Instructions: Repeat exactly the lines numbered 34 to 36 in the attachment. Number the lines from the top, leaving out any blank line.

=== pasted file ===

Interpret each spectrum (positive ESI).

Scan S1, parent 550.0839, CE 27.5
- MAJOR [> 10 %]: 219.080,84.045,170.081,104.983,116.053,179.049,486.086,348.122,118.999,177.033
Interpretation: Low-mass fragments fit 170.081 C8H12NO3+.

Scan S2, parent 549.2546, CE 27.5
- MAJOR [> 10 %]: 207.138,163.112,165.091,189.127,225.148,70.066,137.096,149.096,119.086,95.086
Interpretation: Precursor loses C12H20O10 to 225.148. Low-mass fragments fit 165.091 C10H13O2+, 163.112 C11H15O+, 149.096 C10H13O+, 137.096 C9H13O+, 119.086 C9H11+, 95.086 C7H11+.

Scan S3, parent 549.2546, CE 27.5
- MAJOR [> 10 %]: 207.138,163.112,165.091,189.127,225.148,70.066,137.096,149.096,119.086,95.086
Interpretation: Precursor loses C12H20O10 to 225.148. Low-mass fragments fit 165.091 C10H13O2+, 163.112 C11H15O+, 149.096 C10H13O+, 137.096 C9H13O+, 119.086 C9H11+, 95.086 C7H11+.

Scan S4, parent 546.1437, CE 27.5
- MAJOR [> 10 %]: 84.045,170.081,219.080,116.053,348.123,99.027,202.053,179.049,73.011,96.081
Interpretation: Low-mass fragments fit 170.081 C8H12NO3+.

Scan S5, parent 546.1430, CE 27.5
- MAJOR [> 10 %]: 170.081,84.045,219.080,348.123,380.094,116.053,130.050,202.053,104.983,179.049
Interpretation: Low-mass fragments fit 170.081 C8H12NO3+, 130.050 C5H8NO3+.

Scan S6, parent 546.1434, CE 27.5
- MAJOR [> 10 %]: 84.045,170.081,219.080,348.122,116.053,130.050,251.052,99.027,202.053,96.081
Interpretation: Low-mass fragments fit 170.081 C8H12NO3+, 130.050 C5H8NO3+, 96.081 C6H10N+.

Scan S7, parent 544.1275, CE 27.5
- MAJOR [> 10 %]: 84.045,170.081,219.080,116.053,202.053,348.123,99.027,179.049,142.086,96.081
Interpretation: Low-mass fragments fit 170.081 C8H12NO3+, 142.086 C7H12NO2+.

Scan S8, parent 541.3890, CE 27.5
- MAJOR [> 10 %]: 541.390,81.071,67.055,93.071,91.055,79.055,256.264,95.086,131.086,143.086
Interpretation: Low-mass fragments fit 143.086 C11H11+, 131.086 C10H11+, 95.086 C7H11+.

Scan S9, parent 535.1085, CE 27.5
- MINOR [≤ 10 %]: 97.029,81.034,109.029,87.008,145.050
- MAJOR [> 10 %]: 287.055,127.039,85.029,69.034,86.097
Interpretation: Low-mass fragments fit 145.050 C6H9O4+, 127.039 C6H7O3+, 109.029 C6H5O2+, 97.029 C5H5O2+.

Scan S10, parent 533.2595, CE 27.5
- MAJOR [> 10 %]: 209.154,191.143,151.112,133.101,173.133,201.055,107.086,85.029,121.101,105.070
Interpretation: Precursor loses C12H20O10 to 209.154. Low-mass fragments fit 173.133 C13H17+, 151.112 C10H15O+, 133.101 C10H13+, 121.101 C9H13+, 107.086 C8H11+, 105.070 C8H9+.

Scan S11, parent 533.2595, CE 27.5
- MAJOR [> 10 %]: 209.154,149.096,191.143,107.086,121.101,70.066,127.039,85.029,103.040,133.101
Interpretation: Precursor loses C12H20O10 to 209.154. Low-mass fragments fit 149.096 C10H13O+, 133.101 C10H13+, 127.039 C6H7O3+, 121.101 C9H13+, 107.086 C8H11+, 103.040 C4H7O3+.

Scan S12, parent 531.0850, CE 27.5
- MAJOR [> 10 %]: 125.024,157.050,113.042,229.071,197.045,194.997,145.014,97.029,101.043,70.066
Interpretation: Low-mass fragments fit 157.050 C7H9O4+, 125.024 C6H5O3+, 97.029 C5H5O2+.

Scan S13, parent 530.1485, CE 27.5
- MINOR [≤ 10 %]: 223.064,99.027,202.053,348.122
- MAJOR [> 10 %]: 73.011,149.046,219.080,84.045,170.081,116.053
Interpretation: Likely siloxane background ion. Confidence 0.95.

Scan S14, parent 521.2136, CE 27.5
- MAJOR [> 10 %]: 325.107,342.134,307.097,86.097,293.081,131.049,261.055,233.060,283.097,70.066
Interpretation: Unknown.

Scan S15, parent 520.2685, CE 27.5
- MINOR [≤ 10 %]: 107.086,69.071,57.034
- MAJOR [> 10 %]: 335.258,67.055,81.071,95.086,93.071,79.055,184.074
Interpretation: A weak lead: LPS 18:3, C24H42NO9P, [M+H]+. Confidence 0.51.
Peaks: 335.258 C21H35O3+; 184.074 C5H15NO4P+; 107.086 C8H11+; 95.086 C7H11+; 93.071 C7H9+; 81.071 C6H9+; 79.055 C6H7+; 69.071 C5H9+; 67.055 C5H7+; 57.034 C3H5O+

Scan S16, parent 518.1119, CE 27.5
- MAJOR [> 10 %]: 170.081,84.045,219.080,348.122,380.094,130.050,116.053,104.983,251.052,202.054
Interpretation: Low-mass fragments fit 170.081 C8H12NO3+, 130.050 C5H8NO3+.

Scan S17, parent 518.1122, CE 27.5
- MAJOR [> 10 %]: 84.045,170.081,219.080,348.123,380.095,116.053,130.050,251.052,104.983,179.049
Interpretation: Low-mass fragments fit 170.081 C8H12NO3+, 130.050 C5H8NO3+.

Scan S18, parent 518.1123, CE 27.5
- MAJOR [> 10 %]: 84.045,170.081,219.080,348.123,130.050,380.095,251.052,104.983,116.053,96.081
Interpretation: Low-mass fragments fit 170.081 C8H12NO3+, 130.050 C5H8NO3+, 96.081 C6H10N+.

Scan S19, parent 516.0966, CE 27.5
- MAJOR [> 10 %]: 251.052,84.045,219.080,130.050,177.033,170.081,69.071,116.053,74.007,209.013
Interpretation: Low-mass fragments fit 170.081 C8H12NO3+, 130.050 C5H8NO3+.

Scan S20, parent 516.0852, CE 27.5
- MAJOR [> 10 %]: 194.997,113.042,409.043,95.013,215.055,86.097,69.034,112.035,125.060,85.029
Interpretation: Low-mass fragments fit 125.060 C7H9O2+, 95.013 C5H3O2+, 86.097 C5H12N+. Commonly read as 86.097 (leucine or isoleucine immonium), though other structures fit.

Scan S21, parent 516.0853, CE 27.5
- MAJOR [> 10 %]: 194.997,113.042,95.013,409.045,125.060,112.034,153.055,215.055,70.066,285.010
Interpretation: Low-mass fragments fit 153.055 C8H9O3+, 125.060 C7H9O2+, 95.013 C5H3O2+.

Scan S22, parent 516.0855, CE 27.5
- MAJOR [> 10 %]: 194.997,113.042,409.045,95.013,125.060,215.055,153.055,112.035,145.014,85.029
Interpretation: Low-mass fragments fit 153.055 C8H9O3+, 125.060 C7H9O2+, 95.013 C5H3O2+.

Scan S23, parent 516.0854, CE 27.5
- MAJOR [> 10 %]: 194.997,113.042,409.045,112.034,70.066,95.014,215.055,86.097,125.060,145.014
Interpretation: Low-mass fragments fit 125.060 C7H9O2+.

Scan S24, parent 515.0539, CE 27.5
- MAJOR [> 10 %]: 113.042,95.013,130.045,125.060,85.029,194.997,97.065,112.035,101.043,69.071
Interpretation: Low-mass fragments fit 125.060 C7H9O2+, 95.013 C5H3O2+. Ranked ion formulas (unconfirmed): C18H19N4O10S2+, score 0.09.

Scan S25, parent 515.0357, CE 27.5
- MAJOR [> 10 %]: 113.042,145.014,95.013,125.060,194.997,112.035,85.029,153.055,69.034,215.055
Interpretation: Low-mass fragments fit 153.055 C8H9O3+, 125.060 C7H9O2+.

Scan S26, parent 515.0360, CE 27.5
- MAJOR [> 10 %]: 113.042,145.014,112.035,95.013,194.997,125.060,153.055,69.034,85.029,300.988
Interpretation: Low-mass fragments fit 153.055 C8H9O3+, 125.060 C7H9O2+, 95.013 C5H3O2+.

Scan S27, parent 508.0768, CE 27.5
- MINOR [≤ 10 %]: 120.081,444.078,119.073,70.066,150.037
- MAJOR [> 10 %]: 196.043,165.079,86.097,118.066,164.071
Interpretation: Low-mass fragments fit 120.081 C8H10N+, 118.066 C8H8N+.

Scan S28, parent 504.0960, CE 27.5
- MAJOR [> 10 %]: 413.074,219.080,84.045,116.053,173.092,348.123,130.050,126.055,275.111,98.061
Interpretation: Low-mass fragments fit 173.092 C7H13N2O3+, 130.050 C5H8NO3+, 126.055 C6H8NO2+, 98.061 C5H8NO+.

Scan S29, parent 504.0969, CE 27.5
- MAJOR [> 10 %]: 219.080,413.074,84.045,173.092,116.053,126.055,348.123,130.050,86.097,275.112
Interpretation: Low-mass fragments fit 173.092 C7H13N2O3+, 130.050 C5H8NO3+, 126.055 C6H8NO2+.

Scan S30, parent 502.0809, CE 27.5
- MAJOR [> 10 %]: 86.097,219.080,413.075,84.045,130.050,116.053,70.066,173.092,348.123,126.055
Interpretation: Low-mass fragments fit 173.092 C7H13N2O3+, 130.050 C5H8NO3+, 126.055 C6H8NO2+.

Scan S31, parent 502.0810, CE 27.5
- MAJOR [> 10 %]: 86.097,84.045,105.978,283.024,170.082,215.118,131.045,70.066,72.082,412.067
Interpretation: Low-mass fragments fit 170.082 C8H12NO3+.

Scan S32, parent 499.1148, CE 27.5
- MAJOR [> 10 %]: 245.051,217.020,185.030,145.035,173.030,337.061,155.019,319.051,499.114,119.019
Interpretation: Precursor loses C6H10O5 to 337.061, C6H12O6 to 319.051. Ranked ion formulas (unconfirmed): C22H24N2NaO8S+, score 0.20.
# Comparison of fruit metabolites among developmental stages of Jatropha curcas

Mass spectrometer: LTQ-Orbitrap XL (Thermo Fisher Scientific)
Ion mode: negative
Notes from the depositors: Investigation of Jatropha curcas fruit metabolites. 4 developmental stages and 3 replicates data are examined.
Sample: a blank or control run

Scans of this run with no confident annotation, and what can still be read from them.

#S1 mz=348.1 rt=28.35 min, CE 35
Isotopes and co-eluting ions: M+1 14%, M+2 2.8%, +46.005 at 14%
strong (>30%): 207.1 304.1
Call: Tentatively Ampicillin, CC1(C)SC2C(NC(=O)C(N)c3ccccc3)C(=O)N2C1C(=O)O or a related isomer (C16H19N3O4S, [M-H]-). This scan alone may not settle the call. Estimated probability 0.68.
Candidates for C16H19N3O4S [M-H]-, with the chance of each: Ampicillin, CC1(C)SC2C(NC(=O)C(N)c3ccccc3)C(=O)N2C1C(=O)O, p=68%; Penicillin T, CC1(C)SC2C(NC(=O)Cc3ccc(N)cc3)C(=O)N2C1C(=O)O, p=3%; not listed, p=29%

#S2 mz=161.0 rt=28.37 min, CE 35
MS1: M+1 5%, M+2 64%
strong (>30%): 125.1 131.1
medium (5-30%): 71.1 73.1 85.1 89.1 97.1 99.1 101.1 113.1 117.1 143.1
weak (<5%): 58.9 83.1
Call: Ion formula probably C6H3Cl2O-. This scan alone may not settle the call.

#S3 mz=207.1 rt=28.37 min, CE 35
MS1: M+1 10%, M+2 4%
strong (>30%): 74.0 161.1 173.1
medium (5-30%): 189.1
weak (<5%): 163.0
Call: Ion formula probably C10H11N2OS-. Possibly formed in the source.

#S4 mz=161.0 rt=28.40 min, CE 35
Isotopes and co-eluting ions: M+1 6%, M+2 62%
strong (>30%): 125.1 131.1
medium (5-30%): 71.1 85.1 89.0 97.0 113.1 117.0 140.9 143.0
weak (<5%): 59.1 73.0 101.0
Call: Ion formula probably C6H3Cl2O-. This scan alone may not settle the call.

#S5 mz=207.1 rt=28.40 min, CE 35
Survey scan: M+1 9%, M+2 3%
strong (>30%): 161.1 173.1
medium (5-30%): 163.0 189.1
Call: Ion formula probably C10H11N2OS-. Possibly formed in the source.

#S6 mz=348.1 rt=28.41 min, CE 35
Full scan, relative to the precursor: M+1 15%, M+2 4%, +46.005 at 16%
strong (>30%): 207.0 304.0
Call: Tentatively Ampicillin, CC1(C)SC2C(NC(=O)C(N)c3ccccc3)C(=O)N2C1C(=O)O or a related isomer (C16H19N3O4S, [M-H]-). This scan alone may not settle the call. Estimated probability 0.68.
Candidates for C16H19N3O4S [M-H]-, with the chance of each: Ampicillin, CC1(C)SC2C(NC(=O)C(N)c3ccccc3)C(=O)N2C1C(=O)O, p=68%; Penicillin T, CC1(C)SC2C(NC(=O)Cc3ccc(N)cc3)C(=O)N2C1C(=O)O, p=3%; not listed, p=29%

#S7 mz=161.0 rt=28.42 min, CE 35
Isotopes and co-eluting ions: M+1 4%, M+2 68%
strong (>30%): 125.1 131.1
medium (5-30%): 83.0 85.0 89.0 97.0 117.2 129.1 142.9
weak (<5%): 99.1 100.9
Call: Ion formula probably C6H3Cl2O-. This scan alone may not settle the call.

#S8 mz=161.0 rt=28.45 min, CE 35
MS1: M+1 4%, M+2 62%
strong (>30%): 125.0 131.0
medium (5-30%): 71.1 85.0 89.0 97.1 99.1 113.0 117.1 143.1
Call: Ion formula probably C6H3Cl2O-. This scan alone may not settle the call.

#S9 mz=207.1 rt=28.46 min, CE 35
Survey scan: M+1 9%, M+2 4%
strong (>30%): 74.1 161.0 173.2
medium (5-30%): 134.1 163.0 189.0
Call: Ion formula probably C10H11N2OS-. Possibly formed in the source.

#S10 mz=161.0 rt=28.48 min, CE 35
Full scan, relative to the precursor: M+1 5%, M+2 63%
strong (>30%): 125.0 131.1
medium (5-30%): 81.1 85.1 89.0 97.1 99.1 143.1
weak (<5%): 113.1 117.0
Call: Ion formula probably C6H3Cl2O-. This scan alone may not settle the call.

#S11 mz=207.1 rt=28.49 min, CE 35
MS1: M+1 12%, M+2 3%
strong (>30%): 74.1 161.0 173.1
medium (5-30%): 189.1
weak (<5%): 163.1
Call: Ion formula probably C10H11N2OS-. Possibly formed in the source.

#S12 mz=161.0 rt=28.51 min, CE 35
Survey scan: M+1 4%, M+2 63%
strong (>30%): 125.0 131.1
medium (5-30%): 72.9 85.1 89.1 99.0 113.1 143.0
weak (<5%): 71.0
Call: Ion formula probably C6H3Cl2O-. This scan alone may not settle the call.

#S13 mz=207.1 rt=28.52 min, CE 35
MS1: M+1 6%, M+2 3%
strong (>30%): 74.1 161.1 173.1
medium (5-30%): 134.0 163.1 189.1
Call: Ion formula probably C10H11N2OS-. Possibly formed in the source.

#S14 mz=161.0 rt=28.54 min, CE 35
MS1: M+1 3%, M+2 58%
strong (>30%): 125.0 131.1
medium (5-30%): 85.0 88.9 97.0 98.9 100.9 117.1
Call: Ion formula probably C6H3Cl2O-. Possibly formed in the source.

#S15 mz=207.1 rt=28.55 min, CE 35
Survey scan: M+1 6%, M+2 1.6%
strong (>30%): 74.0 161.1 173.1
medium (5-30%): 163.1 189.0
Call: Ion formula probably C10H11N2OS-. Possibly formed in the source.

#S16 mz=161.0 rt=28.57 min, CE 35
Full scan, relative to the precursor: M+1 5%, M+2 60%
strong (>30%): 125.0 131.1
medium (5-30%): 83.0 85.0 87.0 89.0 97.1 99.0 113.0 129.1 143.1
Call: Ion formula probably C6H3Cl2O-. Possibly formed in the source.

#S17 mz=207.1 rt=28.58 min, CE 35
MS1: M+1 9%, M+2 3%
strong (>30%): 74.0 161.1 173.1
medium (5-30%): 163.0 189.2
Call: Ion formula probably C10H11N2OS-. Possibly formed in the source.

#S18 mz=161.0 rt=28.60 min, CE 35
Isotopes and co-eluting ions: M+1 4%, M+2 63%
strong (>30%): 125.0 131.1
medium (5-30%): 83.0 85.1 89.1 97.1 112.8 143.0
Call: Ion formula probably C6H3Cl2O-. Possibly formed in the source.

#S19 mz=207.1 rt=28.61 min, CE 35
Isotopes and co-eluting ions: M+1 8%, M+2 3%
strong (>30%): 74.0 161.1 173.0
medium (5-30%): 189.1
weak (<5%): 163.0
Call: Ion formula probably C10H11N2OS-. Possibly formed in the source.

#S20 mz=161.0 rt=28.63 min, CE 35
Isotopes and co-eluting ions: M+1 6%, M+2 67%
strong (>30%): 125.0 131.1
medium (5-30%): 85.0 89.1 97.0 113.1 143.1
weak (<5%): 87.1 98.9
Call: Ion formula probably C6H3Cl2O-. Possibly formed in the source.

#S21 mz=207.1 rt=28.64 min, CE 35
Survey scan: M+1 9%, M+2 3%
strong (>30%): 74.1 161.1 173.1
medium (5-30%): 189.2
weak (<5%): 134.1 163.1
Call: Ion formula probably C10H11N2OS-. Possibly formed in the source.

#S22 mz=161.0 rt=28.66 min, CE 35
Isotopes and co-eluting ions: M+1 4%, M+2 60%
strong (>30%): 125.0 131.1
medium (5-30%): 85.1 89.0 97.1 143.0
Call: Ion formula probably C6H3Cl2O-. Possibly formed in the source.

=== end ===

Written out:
- MAJOR [> 10 %]: 209.154,149.096,191.143,107.086,121.101,70.066,127.039,85.029,103.040,133.101
Interpretation: Precursor loses C12H20O10 to 209.154. Low-mass fragments fit 149.096 C10H13O+, 133.101 C10H13+, 127.039 C6H7O3+, 121.101 C9H13+, 107.086 C8H11+, 103.040 C4H7O3+.

Scan S12, parent 531.0850, CE 27.5